"You're dead.  Three seven dots are out."
This would be the time for Rose to admit defeat and cease playing.  If she doesn't and merely scoffs at your accusation, insisting her hand has every possibility of being a winner, then you must play till the end and if she can't prove you wrong, she must pay you $.25.

Now, about those jokers.  There is much confusion about taking jokers from a dead hand.  After all, the hand is dead, right?  Shouldn't the jokers be dead, too?  The answer is no...and the answer is yes.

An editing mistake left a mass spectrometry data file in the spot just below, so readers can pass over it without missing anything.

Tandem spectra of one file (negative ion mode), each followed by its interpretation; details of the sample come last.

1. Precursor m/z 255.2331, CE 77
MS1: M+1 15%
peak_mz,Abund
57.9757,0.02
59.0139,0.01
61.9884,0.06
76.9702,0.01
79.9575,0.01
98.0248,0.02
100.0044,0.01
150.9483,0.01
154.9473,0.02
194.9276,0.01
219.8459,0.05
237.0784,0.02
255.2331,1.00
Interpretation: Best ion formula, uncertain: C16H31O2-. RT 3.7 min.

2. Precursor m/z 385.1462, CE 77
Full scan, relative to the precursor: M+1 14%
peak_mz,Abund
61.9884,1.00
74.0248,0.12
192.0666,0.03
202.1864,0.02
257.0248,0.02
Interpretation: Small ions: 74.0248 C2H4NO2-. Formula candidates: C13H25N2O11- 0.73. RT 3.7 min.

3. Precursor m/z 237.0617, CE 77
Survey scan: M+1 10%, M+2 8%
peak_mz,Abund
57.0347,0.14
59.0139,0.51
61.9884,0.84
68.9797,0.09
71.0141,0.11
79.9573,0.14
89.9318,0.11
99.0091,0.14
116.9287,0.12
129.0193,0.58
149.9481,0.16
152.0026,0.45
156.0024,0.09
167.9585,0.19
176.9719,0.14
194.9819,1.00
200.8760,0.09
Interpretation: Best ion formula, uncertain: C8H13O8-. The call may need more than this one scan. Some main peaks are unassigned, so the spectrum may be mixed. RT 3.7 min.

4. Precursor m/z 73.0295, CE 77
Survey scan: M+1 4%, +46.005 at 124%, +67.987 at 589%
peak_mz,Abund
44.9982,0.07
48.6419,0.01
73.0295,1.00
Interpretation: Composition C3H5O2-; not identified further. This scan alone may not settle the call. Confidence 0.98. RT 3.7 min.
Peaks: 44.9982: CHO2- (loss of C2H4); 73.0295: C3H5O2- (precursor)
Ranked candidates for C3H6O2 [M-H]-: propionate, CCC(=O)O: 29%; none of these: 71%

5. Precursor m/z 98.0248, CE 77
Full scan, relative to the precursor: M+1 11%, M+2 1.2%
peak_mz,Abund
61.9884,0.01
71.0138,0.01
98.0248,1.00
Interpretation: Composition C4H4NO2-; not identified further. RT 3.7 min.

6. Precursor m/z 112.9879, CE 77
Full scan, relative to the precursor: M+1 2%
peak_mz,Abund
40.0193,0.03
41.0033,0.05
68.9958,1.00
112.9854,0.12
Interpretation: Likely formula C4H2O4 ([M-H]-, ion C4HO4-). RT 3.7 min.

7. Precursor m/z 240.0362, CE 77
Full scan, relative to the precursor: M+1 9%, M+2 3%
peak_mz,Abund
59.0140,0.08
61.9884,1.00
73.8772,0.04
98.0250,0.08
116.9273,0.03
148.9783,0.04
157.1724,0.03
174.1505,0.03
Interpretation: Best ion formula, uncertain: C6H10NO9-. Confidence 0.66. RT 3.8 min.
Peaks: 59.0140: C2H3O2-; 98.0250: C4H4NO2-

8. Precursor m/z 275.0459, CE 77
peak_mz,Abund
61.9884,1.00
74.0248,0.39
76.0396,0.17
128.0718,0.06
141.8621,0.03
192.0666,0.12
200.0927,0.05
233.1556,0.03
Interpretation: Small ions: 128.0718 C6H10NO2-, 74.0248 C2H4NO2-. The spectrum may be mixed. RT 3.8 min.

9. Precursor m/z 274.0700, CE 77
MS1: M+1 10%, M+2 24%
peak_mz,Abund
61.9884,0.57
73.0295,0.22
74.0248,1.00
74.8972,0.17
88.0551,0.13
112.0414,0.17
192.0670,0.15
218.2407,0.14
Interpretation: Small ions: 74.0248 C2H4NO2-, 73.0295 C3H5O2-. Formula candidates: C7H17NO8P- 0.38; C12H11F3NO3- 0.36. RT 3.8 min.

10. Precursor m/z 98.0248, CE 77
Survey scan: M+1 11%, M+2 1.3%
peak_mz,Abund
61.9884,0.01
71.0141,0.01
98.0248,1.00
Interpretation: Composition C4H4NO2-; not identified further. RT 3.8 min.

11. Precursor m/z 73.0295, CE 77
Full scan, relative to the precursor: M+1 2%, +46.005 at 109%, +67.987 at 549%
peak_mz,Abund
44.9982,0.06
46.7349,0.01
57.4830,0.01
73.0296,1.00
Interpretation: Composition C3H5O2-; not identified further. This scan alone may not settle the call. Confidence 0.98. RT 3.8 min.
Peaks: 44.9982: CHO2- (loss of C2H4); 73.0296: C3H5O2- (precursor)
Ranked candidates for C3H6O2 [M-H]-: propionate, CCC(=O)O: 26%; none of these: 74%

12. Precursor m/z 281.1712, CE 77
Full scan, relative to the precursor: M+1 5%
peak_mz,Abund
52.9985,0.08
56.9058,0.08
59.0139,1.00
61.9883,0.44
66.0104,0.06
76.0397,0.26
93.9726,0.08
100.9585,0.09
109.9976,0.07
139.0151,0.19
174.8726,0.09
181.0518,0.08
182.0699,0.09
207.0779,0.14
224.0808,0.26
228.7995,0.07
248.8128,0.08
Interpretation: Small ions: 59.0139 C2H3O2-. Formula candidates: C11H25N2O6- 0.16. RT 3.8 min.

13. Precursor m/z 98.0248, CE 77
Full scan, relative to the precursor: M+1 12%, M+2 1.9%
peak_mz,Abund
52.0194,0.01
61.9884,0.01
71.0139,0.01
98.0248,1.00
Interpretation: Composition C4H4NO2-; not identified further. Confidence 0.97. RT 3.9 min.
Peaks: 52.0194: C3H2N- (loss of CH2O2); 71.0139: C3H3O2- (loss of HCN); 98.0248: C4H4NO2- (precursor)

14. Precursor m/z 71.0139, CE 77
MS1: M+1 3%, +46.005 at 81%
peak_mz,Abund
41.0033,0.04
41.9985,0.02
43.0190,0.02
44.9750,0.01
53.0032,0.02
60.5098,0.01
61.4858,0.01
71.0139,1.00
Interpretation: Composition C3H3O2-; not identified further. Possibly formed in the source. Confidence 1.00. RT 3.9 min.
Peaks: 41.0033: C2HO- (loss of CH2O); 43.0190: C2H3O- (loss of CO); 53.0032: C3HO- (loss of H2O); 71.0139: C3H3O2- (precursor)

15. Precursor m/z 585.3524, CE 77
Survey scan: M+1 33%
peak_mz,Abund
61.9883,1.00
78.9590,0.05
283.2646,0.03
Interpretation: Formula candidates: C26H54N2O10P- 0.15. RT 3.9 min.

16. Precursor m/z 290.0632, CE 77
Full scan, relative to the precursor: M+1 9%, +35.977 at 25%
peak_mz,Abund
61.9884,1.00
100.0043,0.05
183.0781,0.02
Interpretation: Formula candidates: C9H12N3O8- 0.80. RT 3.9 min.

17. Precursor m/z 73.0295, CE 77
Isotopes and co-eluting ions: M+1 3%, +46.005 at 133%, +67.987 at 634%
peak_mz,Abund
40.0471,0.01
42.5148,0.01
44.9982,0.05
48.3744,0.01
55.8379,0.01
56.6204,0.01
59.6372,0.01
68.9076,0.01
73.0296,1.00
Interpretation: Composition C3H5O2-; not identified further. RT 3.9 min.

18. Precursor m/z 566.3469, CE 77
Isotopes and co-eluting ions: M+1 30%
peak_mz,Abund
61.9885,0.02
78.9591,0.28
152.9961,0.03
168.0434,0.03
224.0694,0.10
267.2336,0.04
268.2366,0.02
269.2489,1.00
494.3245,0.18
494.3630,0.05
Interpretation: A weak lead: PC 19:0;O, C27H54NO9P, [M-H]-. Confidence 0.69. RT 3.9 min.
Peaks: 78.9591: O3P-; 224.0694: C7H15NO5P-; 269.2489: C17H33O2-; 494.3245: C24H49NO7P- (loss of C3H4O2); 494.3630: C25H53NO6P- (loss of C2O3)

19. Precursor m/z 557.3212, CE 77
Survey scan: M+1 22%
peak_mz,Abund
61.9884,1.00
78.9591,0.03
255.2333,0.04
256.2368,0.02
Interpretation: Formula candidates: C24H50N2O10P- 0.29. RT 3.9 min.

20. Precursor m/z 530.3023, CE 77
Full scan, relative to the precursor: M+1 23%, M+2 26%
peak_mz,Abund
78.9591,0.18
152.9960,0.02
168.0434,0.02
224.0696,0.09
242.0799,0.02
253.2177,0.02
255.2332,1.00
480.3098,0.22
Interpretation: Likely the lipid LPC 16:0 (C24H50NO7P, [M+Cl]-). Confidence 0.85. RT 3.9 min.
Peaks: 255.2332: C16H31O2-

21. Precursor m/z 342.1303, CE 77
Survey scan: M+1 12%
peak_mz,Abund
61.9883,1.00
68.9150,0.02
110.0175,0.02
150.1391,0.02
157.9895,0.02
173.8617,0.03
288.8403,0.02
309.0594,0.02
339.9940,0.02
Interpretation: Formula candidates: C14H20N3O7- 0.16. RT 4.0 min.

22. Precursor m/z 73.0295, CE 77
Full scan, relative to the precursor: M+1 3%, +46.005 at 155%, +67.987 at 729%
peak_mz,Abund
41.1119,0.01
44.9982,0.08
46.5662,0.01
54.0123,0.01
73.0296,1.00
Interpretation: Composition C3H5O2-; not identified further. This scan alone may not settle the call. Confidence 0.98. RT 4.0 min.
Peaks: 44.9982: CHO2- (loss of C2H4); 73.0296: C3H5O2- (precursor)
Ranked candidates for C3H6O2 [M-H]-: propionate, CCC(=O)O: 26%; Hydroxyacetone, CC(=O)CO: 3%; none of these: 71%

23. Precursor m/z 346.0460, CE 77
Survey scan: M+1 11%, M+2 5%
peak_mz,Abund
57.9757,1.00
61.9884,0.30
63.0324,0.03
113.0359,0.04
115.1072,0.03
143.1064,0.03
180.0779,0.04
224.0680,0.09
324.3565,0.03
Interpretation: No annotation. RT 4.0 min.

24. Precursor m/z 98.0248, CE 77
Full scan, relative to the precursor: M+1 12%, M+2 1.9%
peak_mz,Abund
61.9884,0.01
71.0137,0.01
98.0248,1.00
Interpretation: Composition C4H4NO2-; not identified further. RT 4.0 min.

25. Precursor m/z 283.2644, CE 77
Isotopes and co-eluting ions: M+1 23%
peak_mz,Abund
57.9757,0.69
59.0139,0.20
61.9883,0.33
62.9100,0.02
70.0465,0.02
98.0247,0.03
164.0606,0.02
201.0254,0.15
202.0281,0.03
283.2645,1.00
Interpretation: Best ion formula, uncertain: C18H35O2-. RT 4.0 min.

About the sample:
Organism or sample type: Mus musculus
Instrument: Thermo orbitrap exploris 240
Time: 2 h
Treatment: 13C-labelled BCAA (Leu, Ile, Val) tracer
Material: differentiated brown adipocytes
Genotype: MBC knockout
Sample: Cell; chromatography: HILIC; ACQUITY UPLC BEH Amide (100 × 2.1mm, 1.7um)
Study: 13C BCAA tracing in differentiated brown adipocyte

If her exposures contained jokers before the hand went dead, then, yes, those jokers can be taken.
But if the exposure caused her hand to go dead then, no, they can't be taken.  In fact, the League recommends that an exposure that causes a hand to go dead should be returned to the rack so there is no confusion.    In the hand above, if there were jokers in those exposures they would still be good, because they were good at the time they were exposed.  In other words, the hand is dead, but the jokers are still alive, wiggling and shimmering and screaming "take me, take me."  A dead hand is like a body you step over on the battlefield.  The soldier is dead, but you can still take his gun and boots and move ahead to victory.